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Application-Specific Tips for Converting RGB to CMYK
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By Mark Kolier

From the main story, we know what the overall issues are when it comes to matching online and offline colors. Now let's look more practically at what we can you do to ensure that your final printed piece looks as close to the material on your web site as possible.

Here are a few application-specific tips:

Photoshop: Leave your color files in RGB mode until the time you need to print separations, or until you need to know CMYK ink values, so you can match colors in another program. While you’re working, check how your files are going to look by turning on the “CMYK preview” mode. Don’t make repeated changes between RGB and CMYK mode, using the mode menu. Every time you switch, a little clarity is lost. One switch is no problem; 20 switches can make a big difference.

You might be wondering: Why not simply switch to CMYK mode as soon as possible? Well, RGB files are smaller, and are therefore faster to work with and easier to store. Plus, some filters only work in RGB mode. Also, the SWOP/CMYK gamut (the entirety of the color space) is pretty small compared to RGB. If you ever want to reproduce those files for a different medium (such as the Web), you’ll have thrown away some potentially useful information.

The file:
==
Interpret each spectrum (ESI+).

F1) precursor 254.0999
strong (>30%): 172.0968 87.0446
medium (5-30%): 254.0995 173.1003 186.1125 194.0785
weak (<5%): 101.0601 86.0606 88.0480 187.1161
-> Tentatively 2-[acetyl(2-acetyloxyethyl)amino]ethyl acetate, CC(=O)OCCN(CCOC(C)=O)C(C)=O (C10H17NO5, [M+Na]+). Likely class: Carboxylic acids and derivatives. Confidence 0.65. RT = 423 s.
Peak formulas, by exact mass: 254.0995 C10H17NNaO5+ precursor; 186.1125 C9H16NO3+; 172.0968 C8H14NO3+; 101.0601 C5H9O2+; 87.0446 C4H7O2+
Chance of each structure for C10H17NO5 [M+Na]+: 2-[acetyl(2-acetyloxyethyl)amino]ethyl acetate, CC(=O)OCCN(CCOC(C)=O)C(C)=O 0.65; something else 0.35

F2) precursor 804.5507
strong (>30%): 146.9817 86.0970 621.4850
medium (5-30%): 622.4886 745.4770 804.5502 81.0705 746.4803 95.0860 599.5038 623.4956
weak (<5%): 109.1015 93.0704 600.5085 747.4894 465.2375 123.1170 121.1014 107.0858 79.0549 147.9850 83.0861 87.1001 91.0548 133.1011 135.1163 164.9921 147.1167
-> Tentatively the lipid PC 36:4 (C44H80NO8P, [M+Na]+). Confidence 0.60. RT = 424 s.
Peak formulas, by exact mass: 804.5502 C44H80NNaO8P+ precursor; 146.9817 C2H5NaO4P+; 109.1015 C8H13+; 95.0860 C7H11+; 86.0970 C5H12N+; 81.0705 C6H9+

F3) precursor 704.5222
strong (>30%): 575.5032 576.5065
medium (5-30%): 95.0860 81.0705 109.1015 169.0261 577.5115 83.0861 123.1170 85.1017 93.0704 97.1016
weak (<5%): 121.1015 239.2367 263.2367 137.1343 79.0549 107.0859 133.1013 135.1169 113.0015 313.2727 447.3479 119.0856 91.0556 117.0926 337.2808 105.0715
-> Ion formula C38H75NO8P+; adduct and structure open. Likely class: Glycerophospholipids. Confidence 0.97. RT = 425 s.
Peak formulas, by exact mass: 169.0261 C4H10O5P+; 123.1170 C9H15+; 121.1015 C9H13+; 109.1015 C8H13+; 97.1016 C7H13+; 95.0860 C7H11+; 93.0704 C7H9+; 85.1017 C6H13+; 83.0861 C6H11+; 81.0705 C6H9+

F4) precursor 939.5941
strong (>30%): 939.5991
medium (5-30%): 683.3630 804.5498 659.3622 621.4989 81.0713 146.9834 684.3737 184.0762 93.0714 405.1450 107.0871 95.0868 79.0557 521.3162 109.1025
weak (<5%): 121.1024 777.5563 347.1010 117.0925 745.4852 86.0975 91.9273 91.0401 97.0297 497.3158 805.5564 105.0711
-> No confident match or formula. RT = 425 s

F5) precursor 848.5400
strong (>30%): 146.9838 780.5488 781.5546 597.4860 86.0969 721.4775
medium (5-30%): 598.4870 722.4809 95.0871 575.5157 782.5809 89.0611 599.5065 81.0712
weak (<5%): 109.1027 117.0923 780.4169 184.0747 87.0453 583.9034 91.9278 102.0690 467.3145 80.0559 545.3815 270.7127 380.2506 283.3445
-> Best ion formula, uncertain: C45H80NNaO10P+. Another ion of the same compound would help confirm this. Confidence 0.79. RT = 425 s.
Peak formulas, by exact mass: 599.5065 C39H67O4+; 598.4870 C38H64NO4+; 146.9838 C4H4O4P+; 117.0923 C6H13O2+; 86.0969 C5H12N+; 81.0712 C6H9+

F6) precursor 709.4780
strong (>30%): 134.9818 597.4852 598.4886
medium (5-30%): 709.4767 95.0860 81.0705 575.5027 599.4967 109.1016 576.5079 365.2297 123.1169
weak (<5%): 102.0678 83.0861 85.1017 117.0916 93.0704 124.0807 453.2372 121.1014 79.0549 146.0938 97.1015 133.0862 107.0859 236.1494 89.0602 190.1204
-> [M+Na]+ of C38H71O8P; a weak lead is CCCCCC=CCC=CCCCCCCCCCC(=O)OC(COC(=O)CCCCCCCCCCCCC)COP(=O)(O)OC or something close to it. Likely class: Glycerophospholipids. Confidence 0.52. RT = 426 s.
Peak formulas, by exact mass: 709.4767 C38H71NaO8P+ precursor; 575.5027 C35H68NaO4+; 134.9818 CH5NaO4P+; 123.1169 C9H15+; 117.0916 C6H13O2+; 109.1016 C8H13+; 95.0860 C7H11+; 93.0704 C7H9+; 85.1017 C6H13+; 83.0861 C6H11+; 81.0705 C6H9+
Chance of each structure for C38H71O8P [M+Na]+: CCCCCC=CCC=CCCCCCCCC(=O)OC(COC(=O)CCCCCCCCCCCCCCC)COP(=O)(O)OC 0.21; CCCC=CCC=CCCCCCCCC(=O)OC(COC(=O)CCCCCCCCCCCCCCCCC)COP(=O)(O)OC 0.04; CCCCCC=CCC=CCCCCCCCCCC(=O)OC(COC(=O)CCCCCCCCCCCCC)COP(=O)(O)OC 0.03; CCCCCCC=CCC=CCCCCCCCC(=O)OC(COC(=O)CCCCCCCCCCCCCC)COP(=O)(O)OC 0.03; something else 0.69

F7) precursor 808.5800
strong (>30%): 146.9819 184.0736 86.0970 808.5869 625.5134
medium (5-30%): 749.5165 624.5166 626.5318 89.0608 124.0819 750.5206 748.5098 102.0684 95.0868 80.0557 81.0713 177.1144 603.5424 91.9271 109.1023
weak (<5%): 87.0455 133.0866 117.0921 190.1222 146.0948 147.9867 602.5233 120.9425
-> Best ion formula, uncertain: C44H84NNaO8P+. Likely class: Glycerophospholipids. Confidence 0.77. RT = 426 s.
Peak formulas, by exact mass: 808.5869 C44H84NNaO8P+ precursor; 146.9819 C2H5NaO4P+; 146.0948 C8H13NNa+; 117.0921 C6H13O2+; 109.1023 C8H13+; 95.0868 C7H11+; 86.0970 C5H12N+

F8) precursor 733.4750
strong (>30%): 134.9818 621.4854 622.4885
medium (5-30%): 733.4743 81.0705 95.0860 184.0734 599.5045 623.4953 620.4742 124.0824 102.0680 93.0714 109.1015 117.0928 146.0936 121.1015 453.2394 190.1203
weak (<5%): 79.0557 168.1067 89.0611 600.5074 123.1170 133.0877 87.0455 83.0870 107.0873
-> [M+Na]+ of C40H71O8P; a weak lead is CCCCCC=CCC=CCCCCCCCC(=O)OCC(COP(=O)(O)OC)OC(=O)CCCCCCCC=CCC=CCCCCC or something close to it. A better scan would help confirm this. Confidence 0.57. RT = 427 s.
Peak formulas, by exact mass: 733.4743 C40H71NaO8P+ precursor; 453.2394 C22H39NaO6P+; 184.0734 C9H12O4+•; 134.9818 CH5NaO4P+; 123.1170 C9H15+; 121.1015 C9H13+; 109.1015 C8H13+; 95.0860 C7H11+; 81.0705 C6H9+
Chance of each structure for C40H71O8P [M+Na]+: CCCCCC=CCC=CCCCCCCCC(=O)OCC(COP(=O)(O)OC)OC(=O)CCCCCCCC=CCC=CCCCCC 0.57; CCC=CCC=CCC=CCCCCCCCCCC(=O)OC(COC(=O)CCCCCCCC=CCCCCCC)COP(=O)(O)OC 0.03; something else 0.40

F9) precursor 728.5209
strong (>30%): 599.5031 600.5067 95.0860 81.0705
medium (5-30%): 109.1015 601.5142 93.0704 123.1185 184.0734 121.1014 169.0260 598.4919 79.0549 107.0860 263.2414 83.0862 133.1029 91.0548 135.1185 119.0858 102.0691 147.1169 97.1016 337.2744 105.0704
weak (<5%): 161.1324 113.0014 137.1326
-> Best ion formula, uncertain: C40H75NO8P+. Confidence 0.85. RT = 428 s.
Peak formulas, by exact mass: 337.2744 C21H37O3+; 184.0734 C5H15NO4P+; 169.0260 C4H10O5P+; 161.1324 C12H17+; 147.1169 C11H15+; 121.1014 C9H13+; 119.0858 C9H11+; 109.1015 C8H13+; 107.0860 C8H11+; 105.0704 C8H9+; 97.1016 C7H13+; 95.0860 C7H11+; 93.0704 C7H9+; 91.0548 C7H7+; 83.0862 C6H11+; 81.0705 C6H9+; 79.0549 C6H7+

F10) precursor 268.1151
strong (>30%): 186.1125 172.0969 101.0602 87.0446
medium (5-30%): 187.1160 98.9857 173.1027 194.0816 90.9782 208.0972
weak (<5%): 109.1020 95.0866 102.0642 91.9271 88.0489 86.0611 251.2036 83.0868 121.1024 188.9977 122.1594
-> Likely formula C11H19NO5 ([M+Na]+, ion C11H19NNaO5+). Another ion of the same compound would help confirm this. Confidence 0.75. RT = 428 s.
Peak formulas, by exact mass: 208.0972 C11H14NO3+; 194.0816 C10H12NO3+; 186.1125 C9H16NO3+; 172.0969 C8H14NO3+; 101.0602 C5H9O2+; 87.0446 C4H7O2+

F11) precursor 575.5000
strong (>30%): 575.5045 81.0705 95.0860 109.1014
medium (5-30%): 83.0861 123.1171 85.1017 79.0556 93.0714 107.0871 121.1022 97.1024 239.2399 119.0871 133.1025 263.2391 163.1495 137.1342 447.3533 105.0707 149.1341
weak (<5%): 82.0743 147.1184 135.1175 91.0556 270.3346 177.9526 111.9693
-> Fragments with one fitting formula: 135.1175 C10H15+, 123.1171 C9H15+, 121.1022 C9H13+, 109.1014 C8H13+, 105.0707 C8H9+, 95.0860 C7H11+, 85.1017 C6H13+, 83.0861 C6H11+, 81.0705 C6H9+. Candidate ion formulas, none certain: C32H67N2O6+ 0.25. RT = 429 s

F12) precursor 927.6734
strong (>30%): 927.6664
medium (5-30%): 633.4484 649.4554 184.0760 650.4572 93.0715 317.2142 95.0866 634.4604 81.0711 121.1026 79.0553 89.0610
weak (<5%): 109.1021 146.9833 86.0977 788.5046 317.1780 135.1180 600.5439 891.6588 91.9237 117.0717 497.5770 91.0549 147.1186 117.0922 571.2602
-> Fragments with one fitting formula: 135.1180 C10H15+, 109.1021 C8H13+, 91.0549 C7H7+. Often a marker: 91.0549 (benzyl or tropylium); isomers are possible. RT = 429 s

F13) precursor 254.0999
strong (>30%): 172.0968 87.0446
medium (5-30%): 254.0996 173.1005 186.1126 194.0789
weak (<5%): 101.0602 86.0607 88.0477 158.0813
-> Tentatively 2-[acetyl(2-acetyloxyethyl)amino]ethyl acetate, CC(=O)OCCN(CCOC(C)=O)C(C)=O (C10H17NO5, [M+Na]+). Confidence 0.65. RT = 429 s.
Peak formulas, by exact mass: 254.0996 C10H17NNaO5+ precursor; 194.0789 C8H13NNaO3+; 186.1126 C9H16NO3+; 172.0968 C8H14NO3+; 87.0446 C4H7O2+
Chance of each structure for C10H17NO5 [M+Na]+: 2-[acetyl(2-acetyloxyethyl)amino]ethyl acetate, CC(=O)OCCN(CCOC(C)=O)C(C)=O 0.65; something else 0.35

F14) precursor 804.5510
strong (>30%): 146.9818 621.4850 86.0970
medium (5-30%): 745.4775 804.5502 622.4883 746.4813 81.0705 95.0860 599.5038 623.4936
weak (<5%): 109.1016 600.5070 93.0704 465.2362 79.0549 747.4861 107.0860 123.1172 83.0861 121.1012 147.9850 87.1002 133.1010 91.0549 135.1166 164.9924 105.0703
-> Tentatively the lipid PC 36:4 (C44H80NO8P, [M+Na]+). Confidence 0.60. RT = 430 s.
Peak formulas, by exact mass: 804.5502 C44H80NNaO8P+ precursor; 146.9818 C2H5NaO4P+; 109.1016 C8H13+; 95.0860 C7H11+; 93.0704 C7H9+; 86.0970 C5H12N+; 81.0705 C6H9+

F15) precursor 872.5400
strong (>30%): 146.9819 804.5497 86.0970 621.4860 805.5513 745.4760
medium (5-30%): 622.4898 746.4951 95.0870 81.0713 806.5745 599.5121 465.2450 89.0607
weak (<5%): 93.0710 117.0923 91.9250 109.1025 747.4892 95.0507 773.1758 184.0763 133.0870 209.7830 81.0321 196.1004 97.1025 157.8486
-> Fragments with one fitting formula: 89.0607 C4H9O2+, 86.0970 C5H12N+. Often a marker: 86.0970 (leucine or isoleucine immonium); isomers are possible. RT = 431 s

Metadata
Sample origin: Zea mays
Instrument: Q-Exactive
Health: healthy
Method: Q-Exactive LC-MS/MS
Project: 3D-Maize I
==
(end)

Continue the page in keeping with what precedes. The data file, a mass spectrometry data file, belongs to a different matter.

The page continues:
Illustrator: Avoid RGB mode. In fact, if you can build your artwork in Illustrator and import it into Photoshop for colors, avoid assigning colors in Illustrator altogether. You’ll find that most printers prefer not to use Illustrator colors. If you must assign colors in Illustrator, stick to CMYK and Grayscale color models. If you use Pantone Coated colors (specific, pre-mixed color inks), make sure that you convert these into CMYK mode also or leave them as spot colors if you plan to print spot color inks. Be prepared to spend more money to print those spot colors.

Quark Xpress: Familiarize yourself with the “Edit Colors” dialog box. Use only the CMYK model and Pantone Coated model ink definitions. Make sure that specify which colors should separate into CMYK and which should print as spot colors. Be aware that in Quark what you see may not be what you get!

Adobe InDesign: Keep in mind that RGB is mainly used for Web work and other specific applications. One trick is to use the option in the print dialog box under “Output” that gives you a choice of “Composite RGB” instead of “Composite CMYK.”




Mark Kolier is the President and Founder of CGSM.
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